Opponents speak up over English-immersion

The anti-bilingual education faction better be ready for a fight.

Officials for Denver Public Schools said Thursday they will do everything they can to make sure a proposal by U.S. Rep. Tom Tancredo that would dismantle bilingual education in Colorado does not become reality.

‘I would fight it as a ballot initiative because I think it limits parental choice,’ said James Mejia, a Denver Public Schools board member. ‘And if it’s voted in, I would be in favor of fighting it in court.’

Tancredo, a Jefferson County Republican, and Linda Chavez, head of One Nation Indivisible in Washington, D.C., announced this week that they will try to place an English-immersion initiative on the November ballot.

To get it on the ballot, proponents need signatures from 62,595 registered Colorado voters.

Tancredo said Thursday that his group is ready for a good battle. ‘The parents want it. They know what in the heck their kids need,’ Tancredo said. ‘They’ve been taken advantage of by the system for too many years.’

The measure would all but kill bilingual education in the state by mandating that all students in the program (mostly Spanish speakers)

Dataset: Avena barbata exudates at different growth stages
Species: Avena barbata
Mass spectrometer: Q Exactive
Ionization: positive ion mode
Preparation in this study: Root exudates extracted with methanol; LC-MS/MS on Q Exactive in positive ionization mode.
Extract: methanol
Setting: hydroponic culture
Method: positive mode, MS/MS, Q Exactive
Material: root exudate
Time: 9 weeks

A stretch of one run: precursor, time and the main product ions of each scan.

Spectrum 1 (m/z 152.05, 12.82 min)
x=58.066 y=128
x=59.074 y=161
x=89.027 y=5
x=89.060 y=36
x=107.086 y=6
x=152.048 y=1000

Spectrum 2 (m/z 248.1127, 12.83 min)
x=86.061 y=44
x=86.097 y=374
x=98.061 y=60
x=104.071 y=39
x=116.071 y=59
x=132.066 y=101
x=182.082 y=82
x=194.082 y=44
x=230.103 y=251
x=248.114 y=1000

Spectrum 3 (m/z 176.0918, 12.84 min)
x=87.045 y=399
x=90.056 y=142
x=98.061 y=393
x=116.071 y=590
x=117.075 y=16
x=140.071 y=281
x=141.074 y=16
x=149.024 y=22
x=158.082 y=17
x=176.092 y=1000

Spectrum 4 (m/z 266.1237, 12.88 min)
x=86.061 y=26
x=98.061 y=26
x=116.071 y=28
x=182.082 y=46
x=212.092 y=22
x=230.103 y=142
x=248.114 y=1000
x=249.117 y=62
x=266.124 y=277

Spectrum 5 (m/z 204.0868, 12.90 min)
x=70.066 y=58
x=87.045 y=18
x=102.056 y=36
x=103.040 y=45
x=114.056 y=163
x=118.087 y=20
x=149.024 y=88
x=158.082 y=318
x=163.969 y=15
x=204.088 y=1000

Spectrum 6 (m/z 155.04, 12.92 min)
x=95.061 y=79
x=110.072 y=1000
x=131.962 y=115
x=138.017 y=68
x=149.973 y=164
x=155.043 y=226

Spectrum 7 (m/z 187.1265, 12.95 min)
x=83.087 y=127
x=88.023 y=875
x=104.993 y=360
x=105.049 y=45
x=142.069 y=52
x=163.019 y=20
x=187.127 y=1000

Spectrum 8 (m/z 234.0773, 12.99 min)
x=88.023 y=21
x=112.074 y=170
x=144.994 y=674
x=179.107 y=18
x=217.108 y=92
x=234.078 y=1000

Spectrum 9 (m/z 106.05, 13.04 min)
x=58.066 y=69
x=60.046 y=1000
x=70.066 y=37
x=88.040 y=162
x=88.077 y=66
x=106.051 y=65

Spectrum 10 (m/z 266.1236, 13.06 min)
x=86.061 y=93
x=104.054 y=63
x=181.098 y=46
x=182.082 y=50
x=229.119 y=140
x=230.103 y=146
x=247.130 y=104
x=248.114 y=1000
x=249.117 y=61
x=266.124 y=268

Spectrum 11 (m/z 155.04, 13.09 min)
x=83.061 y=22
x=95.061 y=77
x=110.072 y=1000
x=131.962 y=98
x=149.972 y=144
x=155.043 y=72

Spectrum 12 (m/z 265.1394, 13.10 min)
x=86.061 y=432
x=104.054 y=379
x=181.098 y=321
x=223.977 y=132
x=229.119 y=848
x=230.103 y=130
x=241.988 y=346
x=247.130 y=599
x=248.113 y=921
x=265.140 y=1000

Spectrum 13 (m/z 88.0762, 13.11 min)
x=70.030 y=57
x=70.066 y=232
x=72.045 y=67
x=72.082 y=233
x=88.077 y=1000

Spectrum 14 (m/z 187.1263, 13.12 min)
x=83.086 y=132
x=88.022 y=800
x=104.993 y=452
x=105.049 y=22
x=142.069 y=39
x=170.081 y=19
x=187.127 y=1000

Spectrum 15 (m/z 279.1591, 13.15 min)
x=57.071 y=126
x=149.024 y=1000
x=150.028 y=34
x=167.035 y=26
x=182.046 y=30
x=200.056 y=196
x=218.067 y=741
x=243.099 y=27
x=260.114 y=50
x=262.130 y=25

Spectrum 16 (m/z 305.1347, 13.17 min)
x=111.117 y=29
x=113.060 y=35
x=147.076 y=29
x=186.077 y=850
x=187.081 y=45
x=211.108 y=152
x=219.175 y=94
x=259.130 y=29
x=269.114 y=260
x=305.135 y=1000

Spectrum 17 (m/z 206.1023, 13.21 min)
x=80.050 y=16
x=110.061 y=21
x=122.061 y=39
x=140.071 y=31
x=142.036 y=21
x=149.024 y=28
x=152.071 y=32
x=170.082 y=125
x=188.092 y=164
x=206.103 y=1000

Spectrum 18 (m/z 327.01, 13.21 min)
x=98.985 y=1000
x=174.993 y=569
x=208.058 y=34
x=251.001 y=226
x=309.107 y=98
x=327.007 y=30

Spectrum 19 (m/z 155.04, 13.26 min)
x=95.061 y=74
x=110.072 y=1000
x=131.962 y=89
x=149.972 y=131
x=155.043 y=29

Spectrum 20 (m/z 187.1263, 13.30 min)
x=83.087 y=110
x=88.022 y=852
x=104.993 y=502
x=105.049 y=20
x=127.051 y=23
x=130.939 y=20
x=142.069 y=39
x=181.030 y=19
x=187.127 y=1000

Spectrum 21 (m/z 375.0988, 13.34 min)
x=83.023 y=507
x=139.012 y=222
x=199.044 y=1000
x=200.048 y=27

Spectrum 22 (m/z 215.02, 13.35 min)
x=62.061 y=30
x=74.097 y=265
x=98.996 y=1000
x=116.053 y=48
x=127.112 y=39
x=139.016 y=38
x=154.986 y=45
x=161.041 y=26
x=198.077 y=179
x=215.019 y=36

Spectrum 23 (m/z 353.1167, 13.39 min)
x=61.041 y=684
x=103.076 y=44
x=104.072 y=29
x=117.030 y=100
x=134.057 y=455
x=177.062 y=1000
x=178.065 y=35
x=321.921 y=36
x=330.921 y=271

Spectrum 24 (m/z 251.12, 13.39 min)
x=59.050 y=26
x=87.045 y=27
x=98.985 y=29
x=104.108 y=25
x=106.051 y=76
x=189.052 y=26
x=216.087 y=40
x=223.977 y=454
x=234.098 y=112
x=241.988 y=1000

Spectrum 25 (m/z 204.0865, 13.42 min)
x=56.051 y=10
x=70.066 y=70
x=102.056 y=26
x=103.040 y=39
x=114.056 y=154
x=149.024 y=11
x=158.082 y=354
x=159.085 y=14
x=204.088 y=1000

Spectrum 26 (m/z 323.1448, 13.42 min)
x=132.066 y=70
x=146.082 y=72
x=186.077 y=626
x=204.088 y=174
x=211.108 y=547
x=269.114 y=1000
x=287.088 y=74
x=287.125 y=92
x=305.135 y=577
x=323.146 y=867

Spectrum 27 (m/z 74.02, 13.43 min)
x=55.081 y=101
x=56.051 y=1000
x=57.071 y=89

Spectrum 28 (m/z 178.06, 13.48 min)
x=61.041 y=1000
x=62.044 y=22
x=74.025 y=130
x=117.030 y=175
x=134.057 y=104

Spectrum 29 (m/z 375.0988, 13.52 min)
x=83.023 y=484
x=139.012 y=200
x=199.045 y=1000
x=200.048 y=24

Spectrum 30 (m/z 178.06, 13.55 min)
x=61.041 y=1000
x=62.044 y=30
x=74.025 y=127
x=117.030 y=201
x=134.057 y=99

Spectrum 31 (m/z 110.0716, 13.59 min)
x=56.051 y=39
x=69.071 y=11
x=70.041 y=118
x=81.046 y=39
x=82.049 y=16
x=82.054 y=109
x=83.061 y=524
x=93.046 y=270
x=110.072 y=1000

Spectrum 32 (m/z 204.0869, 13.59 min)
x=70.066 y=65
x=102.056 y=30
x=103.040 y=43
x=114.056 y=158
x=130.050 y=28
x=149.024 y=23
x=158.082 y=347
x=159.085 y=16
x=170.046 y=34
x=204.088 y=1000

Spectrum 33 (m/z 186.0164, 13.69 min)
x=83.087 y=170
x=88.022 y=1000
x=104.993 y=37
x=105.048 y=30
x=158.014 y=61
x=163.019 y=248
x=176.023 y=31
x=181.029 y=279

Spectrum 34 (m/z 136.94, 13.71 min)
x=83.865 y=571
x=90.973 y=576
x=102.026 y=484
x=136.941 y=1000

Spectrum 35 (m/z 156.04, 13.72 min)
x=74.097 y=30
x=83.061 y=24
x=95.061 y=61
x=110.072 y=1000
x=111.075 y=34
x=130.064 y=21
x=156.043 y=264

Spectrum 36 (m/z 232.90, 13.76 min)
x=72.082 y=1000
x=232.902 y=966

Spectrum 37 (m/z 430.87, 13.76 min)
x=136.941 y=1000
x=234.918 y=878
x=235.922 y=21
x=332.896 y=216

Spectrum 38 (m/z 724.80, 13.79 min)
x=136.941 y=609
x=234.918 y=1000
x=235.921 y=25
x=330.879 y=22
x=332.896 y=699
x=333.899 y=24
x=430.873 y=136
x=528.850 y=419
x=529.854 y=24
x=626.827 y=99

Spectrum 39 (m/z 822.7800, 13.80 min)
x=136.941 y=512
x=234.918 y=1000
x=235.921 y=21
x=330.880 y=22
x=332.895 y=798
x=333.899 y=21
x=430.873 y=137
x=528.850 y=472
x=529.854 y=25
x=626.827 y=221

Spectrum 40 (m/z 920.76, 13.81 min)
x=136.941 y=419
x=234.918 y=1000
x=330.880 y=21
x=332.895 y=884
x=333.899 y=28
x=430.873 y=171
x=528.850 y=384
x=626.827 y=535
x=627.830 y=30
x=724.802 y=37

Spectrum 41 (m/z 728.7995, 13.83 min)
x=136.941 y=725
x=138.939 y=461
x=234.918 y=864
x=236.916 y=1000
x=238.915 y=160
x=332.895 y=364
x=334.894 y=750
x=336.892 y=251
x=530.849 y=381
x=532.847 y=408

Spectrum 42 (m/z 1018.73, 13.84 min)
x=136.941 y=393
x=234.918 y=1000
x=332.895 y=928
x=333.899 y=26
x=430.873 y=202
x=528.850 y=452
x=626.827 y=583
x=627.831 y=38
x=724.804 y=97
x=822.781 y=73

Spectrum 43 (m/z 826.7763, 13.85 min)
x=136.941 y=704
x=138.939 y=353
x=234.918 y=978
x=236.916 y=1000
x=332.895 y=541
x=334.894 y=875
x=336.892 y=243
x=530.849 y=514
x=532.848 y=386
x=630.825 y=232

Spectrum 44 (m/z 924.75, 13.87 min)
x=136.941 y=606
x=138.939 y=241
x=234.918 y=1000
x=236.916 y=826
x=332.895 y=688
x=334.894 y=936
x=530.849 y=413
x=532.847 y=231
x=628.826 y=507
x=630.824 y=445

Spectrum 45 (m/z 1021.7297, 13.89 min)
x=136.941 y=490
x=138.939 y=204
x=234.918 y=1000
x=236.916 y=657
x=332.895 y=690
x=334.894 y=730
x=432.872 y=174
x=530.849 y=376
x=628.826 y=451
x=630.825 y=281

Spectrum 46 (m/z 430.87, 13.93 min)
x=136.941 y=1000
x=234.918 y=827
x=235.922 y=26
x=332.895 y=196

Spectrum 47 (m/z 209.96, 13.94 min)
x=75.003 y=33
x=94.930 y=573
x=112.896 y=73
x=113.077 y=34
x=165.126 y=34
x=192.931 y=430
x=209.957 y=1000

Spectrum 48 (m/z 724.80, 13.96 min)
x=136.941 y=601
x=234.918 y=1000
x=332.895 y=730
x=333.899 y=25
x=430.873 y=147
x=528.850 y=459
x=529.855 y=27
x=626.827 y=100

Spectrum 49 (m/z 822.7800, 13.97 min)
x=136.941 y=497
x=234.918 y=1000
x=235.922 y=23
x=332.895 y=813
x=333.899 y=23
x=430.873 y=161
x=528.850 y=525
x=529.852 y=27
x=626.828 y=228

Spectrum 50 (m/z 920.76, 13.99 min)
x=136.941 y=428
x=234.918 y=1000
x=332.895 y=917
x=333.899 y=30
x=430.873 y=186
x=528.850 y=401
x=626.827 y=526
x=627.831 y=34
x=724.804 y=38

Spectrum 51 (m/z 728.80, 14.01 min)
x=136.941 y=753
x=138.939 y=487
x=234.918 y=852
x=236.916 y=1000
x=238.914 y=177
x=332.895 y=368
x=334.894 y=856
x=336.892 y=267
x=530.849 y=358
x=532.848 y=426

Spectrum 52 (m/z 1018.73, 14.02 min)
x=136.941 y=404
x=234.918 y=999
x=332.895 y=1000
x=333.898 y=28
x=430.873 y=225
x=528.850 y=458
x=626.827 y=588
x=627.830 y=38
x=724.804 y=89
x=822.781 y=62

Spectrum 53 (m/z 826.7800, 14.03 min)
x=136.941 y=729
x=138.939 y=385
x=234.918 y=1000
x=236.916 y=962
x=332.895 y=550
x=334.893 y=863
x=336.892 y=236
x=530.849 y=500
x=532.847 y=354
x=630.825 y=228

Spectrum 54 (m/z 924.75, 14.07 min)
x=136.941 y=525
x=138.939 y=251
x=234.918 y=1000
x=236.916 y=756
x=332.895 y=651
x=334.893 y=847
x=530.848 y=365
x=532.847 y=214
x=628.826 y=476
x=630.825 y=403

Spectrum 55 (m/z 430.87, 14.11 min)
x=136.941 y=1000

receive one year of intense English instruction before being mainstreamed into English-only classes.

While the measure would affect all Colorado schools, it would have the biggest impact on the Denver school district. About 17,000 of the state’s 23,000 to 25,000 students in bilingual education are in DPS.

DPS board member Bennie Milliner believes in the new bilingual program in Denver, which was overhauled last year and is under federal court supervision.

In that program, Spanish-speaking students can stay in bilingual education for up to three years before transitioning into regular classes. Three years is an appropriate length, he said. Checks along the way monitor the progress of the kids, too.

‘If I thought this was a true attempt to better the system, maybe I could see it,’ Milliner said. ‘But this is very spiteful. We think our three-year program is a good one.’

The biggest issue to be sorted out is if the state measure would override DPS’ federally controlled bilingual program. If recent history is an indicator, the answer may be ‘no.’

A similar issue arose several years ago, when a state constitution measure prohibited busing to desegregate schools. In that measure, federal law won out and busing continued until a federal judge eventually threw it out.

‘We’re a district under federal court order that has a three-year Spanish transition program as a part of it,’ DPS Superintendent Chip Zullinger said. ‘I imagine our federal court order supersedes any action that may come from the state.’

Tancredo doesn’t see it that way, especially if his initiative would be in the best interest of English-language learners.

‘It seems to me that if a case can be made that this would improve the quality of education and do so in the confines of a one-year (English immersion program), it’s just as likely a federal judge would accept that,’
Tancredo said.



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